How to Calm Down and Stave Off Panic

There are a lot of worries going around at the moment. People are scared of being sick, scared of being cut off, scared of running out of supplies and scared for the well-being of others. It’s no surprise with more news coming out about COVID-19 from around the world. However, stress is bad for your health and rough on your heart. Today, we are taking a look at some methods to ease stress and anxiety to help you live a healthier life.

Sometimes, we don’t recognize anxiety in ourselves. If your emotions are closer to the surface and you get riled up easily, either with stress, panic or anger, it could be a sign of anxiousness. That’s also true of having problems sleeping, or concentrating. If you aren’t usually a hypochondriac but you start being scared of any sniff, you may be experiencing anxiety. It’s essential to recognize that and tell yourself that it’s stress, acknowledge what you are feeling and move on normally. Cook a meal, take a shower or do something else you find relaxing that can take your mind off your worries.

The first thing to do is take a step back from the hysteria we’re seeing on the news in shocking headlines. Doctors are trained to handle this. “For everything that we don’t know about COVID-19, there’s a lot that we do know,” said infectious disease specialist Dr. Susan Rehm. “Coronaviruses are a special class of cold viruses – and the good news here is that we know how to manage people with respiratory viruses.”

One of the things doctors know is that the transmission of COVID-19 is the same as the flu — and you can protect yourself the same ways: cover your mouth and nose when you cough, wash your hands, don’t touch your face and avoid people and crowds. If you feel unwell, call your doctor. Don’t go to the office. They will help you figure out how best to proceed without you going to an office where you could be at higher risk.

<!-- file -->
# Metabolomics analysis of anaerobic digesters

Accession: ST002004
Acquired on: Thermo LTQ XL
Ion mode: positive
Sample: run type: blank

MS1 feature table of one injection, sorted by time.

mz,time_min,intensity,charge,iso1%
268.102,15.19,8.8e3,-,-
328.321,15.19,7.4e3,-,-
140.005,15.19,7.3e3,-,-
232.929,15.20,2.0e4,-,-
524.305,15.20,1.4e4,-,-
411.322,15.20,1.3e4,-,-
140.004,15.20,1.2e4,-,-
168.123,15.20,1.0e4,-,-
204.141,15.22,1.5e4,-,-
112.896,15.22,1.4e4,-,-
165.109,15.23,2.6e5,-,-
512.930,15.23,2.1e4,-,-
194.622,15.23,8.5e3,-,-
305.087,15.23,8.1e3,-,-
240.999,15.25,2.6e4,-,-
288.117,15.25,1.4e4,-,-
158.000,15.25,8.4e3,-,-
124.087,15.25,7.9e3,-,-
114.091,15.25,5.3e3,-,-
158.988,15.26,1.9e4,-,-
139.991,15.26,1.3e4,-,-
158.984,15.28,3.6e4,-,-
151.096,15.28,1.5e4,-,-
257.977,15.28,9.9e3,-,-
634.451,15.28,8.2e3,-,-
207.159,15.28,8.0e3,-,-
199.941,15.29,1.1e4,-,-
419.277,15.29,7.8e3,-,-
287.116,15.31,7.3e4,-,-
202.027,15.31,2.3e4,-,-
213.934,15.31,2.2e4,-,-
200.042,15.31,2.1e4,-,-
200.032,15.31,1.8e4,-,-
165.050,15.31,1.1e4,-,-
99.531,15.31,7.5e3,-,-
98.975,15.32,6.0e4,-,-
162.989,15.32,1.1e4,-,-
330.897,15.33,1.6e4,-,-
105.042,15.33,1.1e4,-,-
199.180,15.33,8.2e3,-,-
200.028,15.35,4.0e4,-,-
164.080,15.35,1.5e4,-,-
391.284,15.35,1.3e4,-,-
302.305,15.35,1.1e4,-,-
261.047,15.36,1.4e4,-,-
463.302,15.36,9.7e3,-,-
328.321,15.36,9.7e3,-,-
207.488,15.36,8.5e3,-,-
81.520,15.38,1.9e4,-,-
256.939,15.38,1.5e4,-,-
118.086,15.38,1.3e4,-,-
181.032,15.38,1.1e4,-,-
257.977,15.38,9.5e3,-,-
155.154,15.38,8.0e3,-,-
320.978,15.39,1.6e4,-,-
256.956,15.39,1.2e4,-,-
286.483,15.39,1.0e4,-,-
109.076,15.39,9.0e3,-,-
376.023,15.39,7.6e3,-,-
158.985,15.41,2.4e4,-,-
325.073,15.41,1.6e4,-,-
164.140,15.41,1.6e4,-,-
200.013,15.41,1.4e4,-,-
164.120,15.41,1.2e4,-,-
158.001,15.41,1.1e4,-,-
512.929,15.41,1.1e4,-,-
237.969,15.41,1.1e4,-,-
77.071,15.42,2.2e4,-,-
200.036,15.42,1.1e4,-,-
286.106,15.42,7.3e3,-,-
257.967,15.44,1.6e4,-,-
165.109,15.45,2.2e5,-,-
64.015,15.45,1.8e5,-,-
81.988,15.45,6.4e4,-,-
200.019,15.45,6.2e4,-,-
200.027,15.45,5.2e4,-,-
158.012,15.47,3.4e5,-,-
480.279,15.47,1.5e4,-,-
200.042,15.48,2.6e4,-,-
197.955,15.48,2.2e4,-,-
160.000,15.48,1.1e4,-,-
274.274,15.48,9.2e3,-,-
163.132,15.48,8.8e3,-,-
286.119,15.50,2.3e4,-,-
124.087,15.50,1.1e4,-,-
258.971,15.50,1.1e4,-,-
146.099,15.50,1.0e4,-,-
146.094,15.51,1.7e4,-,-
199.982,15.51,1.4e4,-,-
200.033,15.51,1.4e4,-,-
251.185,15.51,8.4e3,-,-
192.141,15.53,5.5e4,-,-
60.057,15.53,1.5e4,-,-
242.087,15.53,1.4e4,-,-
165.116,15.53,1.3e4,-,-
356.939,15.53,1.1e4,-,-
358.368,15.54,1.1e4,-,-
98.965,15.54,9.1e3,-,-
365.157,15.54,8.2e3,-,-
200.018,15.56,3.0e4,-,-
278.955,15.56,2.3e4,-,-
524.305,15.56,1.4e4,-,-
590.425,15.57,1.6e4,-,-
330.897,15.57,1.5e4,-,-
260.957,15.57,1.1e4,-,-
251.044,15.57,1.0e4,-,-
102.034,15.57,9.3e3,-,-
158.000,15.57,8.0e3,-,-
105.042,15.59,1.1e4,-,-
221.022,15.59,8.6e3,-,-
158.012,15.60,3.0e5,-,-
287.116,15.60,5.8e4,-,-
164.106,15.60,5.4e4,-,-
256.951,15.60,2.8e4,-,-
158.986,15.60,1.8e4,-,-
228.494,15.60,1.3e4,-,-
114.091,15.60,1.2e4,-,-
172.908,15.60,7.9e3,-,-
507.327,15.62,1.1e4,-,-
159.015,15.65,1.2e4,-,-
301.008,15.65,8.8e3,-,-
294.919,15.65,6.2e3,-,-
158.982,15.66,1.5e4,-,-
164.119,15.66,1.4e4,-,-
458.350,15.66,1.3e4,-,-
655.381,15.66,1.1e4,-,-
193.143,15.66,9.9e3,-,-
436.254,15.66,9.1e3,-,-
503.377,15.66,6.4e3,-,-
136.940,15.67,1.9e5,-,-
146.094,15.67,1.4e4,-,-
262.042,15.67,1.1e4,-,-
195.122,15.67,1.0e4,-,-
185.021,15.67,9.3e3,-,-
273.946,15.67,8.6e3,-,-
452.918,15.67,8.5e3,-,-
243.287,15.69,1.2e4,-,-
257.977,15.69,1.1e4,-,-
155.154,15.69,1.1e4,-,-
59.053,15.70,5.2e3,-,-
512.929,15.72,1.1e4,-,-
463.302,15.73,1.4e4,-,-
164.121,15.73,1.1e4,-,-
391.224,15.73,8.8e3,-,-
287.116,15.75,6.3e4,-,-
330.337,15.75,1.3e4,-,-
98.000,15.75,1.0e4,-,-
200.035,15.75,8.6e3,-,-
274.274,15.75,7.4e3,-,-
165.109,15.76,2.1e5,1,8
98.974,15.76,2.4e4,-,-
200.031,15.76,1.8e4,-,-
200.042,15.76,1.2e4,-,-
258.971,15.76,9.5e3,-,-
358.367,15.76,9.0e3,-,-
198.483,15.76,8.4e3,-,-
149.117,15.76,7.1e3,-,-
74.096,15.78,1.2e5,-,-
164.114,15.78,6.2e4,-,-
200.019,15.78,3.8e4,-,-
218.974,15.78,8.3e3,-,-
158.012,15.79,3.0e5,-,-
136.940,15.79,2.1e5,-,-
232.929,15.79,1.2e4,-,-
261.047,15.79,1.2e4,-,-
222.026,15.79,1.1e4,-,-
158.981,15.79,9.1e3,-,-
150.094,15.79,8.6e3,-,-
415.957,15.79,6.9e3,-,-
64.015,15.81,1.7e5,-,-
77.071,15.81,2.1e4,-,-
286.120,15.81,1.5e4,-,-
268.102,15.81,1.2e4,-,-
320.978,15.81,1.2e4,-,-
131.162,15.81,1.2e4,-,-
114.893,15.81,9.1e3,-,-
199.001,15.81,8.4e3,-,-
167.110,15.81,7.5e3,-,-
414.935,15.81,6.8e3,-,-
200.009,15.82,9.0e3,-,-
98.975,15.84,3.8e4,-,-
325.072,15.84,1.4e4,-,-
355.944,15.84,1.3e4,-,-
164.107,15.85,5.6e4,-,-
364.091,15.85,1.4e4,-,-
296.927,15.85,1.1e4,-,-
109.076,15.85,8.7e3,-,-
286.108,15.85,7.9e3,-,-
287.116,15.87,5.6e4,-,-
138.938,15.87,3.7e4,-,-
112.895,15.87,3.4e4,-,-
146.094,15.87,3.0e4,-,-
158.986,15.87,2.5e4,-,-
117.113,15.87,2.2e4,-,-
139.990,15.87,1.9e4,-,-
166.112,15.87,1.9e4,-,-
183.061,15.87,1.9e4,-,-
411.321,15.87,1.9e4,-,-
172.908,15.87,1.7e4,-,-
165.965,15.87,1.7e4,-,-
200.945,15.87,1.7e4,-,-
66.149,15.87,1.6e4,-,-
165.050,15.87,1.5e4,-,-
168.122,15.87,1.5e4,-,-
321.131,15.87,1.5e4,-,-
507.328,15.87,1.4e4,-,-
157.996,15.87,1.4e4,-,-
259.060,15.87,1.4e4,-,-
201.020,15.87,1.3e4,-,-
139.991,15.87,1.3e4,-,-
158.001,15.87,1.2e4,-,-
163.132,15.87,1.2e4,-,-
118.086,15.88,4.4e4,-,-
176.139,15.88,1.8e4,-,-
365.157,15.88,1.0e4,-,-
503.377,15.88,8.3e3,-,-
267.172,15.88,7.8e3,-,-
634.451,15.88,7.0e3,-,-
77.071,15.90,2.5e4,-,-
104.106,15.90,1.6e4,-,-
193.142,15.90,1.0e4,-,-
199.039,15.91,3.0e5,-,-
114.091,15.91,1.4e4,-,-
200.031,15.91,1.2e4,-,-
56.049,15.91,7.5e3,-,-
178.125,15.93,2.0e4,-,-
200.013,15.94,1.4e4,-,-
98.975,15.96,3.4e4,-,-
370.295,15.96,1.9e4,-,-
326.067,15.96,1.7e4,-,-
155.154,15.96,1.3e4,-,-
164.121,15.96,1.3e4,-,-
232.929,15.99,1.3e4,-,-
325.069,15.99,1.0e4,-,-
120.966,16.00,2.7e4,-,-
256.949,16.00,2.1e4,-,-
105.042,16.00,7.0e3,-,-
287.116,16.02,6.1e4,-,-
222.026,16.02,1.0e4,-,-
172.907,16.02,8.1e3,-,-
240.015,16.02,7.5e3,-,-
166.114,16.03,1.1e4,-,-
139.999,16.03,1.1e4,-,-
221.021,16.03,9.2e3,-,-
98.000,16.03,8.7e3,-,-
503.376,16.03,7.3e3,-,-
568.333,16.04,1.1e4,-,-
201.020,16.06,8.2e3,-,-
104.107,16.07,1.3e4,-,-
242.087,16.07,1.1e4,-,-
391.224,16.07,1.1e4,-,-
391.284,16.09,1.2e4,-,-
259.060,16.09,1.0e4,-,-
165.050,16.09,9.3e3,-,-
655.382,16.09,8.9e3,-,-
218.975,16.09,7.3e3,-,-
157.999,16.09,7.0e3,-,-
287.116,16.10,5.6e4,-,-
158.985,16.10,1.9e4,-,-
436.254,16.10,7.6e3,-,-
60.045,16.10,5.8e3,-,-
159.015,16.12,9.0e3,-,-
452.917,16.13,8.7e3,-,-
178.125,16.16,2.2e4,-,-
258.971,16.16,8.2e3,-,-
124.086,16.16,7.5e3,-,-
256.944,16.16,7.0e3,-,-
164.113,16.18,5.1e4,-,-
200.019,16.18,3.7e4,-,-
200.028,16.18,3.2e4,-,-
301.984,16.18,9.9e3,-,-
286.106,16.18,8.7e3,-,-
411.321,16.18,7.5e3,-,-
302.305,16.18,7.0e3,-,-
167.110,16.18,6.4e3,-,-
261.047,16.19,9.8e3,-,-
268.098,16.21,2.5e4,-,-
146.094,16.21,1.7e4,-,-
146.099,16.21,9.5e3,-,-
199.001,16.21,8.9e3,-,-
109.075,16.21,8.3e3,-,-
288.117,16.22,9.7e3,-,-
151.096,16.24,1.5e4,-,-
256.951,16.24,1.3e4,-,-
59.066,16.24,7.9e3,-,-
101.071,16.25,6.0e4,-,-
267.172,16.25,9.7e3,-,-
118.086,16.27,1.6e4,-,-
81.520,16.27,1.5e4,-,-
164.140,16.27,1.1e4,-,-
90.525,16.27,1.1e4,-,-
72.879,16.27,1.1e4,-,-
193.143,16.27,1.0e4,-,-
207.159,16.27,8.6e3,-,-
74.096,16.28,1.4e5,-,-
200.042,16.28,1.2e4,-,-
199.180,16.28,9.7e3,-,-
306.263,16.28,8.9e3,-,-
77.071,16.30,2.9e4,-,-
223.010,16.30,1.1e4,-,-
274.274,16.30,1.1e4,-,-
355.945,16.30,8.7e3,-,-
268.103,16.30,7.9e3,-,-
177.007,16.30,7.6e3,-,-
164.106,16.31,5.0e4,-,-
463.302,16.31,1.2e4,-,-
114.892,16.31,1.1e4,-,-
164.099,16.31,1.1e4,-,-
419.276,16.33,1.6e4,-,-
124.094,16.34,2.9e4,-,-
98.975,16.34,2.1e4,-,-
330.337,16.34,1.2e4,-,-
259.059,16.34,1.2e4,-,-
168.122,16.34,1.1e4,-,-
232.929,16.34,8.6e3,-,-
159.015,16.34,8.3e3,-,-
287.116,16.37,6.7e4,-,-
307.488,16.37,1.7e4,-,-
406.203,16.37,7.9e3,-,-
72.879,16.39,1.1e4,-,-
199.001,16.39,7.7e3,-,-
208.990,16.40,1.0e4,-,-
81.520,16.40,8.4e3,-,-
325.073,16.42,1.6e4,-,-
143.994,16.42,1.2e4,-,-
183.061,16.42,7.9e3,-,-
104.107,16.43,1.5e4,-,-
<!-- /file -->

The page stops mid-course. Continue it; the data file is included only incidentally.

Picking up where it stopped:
Only read trustworthy news sources. The phrase “fake news” gets thrown around a lot. But, for real and accurate news, check in on what the CDC and World Health Organization are saying, not a link on Twitter. Information getting regurgitated can become inaccurate. Go directly to the sources to find out what information is up-to-date and accurate.

Stress can raise your heart rate for extended periods. Physical exercise can help lower stress and lower your resting heart rate. Deep breathing and meditation can also help reduce stress. “Deep breathing helps stimulate the vagus nerve, which causes activity in the nervous system and helps reduce the chemicals that cause the ‘fight or flight’ response,” said Dr. Brian Isaacson, Program Director of Department of Psychiatry at AtlantiCare Regional Medical Center. “This can lead to a reduction of heart rate and blood pressure, and it may also increase some neurotransmitters that promote a reduced sense of anxiety.”

If you do have a panic attack, acknowledge that you are having a panic attack and take deep breaths. After it has passed, call your doctor. A panic attack can feel like a heart attack; let them know what you just experienced. Stepping away from social media or any other things that may be causing you unneeded anxiety is a great precaution against future panic attacks. Do something that makes you happy: read a book or watch a movie you love. Watch Mary Poppins!

If, after following these steps, you are still experiencing high levels of anxiety, contact your doctor. They may have methods tailored for your health needs, or they may give you some short-term medications to deal with stress. And remind yourself of the universally true words: this too shall pass.
March 23, 2020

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